Alcohol Use Disorders (121) Understanding standard drinks/units (2)

4 March, 2024

Dear Joel,

Many thanks for your message about people's understanding of standard drinks/units.

I was interested to see a paper about this:

CITATION: Drug Alcohol Rev. 2012 Mar; 31(2): 200–205.

Published online 2011 Nov 3. doi: 10.1111/j.1465-3362.2011.00374.x

Understanding standard drinks and drinking guidelines

William C. Kerr, Ph.D., Senior Scientist and Tim Stockwell, Ph.D., Scientist


Introduction and Aims: For consumers to follow drinking guidelines and limit their risk of negative consequences they need to track their ethanol consumption. This paper reviews published research on the ability of consumers to utilise information about the alcohol content of beverages when expressed in different forms e.g. in standard drinks or units versus percentage alcohol content.

Design and Methods: A review of the literature on standard drink definitions and consumer understanding of these, actual drink pouring, use of standard drinks in guidelines and consumer understanding and use of these.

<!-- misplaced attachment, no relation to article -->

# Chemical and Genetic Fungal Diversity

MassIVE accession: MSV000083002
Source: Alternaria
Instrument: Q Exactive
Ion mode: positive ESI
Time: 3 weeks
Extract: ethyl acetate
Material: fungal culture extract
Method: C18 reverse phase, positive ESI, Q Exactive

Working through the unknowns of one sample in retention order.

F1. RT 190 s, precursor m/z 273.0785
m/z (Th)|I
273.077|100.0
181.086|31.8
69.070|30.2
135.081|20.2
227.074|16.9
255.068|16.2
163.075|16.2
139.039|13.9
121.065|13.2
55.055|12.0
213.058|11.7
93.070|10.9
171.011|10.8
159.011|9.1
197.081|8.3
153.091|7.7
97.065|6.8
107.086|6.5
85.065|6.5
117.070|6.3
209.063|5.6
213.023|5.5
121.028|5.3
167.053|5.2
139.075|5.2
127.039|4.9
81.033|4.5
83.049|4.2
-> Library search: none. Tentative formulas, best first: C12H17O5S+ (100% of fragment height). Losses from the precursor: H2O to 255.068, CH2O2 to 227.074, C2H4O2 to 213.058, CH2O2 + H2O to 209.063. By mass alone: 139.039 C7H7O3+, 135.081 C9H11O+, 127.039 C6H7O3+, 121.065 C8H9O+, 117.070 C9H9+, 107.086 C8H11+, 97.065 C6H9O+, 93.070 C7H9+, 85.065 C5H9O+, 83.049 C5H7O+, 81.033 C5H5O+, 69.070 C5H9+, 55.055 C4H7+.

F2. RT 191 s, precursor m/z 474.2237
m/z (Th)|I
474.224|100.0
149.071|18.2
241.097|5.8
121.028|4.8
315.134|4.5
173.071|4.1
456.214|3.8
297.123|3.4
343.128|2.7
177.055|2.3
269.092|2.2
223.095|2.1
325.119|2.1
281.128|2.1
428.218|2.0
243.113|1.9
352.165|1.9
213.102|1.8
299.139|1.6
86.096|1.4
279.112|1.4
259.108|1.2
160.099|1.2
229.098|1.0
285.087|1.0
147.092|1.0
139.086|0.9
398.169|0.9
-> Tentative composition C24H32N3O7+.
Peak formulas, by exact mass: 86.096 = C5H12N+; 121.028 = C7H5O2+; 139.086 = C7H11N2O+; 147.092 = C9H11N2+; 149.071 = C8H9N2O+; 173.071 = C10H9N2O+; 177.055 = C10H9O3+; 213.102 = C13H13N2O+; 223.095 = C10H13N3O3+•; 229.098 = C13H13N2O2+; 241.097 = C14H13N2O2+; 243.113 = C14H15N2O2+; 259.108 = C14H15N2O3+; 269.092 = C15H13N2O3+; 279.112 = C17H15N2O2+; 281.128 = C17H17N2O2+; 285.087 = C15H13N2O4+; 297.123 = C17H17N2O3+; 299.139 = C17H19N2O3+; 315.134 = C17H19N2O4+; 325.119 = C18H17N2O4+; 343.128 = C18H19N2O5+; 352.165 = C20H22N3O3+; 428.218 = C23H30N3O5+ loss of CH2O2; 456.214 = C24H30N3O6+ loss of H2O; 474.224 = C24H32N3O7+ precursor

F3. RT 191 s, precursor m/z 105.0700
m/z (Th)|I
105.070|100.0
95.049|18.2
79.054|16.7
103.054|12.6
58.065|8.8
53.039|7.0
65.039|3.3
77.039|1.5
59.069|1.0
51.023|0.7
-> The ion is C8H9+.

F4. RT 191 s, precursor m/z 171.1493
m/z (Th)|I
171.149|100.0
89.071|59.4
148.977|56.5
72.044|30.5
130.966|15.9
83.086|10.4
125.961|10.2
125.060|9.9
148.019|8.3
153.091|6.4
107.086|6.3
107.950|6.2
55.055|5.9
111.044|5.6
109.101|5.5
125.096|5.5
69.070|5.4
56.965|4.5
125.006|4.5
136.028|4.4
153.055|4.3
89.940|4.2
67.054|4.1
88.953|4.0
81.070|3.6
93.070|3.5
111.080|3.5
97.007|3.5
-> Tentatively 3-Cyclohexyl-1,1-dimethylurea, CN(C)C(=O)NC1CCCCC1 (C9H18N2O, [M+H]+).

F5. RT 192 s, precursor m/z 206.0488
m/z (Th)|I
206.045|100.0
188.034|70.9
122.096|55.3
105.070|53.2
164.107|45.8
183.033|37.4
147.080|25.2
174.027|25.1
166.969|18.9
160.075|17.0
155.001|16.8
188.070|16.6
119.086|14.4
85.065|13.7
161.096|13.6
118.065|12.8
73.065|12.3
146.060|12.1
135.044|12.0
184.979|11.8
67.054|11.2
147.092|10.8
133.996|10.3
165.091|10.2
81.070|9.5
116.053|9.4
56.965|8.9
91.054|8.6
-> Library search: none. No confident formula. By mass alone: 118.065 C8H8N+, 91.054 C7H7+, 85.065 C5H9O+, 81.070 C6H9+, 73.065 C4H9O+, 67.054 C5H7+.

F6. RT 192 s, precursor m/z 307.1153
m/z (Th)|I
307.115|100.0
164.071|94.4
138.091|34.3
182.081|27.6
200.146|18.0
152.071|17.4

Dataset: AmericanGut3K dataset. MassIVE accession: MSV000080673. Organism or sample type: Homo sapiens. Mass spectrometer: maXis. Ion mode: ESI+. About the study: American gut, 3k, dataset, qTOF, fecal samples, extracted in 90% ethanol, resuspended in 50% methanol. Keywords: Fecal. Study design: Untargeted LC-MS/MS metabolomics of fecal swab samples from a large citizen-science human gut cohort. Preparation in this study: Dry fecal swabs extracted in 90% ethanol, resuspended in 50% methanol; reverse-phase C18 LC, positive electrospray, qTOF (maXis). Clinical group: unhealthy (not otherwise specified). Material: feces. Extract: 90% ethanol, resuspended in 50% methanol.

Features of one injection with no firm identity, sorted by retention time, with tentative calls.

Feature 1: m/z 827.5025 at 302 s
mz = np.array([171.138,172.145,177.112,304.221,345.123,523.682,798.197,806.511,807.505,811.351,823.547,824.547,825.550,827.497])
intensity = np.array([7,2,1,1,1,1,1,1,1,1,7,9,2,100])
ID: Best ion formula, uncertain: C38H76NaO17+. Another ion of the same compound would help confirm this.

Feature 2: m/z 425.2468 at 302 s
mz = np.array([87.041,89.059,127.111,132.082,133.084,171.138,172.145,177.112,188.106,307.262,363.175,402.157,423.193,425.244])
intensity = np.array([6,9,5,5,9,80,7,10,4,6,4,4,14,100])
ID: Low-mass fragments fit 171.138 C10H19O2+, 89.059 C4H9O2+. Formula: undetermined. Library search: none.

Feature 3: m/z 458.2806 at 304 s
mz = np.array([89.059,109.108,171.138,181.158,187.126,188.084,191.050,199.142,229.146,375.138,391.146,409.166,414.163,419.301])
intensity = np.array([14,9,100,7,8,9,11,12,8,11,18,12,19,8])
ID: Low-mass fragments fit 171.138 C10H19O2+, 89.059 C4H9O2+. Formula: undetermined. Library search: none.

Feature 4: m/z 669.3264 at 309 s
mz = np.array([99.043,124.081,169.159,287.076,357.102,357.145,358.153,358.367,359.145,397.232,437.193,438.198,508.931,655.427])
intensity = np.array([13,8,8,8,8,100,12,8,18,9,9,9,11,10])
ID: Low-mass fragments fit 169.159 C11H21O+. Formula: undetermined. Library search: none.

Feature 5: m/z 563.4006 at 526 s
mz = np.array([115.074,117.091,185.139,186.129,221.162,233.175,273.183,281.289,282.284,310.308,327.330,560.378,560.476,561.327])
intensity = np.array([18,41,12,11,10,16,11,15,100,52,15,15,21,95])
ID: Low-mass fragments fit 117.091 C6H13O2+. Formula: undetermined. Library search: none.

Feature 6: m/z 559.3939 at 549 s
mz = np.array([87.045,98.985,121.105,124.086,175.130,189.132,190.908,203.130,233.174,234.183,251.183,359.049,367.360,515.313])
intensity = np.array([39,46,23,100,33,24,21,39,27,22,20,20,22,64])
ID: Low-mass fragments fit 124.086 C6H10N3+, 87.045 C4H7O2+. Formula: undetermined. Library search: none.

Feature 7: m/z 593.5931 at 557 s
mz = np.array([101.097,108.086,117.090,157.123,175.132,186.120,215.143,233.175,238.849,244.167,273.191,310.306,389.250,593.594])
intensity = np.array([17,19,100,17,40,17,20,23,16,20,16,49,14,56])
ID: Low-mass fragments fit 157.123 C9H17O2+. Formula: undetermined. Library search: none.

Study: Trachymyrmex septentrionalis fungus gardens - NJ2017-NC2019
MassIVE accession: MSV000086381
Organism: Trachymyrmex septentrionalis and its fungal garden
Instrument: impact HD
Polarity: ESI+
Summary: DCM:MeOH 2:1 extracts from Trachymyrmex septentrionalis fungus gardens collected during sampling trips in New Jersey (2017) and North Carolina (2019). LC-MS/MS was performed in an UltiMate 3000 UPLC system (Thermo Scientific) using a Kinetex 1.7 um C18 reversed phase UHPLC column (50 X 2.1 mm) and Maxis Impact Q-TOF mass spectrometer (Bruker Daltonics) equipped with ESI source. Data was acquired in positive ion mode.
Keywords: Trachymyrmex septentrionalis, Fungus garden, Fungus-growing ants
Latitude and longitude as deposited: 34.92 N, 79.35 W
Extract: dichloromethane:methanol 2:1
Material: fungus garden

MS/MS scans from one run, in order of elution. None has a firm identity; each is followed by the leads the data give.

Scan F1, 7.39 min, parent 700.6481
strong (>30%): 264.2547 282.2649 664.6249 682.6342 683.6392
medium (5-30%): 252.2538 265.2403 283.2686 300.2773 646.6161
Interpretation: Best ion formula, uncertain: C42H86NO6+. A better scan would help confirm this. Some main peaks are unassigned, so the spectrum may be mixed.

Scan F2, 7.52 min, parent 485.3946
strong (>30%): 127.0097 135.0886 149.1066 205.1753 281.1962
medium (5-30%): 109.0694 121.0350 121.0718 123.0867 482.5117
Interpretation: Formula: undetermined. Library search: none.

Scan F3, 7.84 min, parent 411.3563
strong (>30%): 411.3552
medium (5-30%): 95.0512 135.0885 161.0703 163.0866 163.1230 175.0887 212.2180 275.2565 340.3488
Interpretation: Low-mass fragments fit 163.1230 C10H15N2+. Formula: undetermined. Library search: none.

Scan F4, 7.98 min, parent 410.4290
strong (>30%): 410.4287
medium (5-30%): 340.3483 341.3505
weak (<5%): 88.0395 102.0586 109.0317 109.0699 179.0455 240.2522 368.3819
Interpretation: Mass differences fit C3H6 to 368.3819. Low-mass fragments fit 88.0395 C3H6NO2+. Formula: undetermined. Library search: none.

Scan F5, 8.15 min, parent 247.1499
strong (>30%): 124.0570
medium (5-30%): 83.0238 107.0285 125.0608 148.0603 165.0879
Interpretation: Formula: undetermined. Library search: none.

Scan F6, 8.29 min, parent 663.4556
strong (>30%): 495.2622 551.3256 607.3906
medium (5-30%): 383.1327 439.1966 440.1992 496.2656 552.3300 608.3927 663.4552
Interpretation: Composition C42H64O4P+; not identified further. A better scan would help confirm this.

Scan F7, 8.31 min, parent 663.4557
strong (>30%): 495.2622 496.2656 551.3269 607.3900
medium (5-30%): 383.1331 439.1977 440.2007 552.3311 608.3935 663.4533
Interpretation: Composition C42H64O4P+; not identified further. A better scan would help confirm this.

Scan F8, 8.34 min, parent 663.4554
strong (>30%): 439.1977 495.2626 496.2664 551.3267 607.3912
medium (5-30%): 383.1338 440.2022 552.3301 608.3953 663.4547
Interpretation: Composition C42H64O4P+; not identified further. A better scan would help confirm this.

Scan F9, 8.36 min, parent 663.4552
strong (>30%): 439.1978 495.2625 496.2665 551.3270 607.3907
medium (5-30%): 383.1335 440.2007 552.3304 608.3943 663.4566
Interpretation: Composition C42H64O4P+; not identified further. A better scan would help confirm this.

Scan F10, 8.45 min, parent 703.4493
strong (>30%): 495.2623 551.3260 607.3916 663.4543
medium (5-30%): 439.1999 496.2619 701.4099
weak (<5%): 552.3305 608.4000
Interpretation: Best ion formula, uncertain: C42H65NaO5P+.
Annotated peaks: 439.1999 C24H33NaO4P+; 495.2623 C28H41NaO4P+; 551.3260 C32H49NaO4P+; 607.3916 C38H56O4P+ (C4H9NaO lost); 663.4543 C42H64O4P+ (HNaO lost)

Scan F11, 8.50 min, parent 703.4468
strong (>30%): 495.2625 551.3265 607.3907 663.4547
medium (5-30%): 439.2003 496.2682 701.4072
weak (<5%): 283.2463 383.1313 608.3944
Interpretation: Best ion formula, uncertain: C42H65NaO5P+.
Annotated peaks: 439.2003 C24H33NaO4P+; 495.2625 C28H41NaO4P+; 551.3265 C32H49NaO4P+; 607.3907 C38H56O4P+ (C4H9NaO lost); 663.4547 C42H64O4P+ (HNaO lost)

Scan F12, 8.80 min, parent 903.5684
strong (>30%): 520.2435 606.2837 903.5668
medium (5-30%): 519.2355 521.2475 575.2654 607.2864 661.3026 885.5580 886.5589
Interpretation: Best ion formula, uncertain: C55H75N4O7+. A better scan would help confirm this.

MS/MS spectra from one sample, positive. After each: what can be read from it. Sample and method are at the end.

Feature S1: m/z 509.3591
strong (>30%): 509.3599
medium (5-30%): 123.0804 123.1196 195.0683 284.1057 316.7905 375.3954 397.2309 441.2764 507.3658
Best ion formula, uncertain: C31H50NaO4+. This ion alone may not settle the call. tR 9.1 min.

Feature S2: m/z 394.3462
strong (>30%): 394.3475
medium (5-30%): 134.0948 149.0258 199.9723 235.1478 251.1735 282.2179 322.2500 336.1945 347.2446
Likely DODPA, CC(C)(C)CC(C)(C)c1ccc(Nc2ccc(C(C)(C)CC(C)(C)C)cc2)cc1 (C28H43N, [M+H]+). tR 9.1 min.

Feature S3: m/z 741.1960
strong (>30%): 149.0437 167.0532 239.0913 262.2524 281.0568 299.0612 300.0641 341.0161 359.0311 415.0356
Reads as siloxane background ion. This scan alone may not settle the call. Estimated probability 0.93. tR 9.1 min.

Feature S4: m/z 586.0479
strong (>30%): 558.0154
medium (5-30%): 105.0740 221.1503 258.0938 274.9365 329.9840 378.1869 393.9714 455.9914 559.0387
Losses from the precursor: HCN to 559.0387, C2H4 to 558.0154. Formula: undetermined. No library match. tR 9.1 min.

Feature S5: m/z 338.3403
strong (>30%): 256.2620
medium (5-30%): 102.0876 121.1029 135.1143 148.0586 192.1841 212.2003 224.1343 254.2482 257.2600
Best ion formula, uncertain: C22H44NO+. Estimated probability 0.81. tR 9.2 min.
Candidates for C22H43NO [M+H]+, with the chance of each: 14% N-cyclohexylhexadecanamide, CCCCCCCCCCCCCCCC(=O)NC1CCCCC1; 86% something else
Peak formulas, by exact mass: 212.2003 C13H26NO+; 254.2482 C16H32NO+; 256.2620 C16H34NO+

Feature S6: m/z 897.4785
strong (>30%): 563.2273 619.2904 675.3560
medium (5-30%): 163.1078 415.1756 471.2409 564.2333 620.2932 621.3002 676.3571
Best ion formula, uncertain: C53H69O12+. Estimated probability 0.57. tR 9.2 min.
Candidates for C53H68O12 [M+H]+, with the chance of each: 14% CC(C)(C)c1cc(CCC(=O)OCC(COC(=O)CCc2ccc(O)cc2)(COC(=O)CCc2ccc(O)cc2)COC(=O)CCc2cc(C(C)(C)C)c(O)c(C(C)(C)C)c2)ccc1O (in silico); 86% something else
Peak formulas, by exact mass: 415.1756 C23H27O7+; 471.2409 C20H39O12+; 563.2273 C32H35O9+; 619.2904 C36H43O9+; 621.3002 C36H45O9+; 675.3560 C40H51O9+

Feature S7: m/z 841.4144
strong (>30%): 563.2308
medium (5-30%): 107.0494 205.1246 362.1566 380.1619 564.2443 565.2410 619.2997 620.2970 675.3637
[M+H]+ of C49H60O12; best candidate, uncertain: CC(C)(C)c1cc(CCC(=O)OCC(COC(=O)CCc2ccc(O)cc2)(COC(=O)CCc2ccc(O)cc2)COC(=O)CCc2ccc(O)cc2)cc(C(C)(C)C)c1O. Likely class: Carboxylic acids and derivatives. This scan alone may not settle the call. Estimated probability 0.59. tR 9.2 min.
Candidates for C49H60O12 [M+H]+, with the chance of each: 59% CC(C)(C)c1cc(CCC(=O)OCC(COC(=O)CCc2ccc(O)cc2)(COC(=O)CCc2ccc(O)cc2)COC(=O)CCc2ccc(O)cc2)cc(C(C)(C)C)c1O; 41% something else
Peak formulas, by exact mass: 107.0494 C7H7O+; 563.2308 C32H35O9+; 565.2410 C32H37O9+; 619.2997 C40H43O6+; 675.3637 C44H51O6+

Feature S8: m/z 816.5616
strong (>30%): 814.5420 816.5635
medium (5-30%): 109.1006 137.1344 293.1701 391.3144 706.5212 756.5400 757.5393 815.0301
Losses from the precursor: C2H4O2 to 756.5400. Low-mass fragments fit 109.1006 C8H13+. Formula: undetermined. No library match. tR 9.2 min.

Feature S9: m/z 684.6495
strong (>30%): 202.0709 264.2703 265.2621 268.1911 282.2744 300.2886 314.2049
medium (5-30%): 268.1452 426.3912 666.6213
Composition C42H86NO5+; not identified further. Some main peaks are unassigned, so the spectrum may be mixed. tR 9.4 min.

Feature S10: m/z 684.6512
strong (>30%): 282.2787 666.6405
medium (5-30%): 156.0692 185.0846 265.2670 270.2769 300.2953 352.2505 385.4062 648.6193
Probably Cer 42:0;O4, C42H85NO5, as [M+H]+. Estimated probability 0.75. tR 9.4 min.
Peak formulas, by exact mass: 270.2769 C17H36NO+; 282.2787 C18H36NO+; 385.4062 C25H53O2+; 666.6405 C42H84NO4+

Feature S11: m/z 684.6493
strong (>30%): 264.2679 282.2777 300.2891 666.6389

Results: Standard drink definitions vary across countries and typically contain less alcohol than actual drinks. Drinkers have difficulty defining and pouring standard drinks with over-pouring being the norm such that intake volume is typically underestimated. Drinkers have difficulty using percentage alcohol by volume and pour size information in calculating intake but can effectively utilise standard drink labeling to track intake.

Discussion and Conclusions: Standard drink labeling is an effective but little used strategy for enabling drinkers to track their alcohol intake and potentially conform to safe or low risk drinking guidelines.

COMMENT (NPW): According to the full text, 'Many countries have a national standard drink or unit with alcohol contents ranging from 8 to 23.5 grams of ethanol'. This is almost a 3-fold difference aomng different countries. This can only add to everyone's confusion. Ideally a standard drink or unit should be truly standard - the same across countries. The paper says a little about why some countries choose different amounts, but it does seem surprising that the international health community has not reached a consensus.

Best wishes, Neil

HIFA profile: Neil Pakenham-Walsh is coordinator of HIFA (Healthcare Information For All), a global health community that brings all stakeholders together around the shared goal of universal access to reliable healthcare information. HIFA has 20,000 members in 180 countries, interacting in four languages and representing all parts of the global evidence ecosystem. HIFA is administered by Global Healthcare Information Network, a UK-based nonprofit in official relations with the World Health Organization. Email: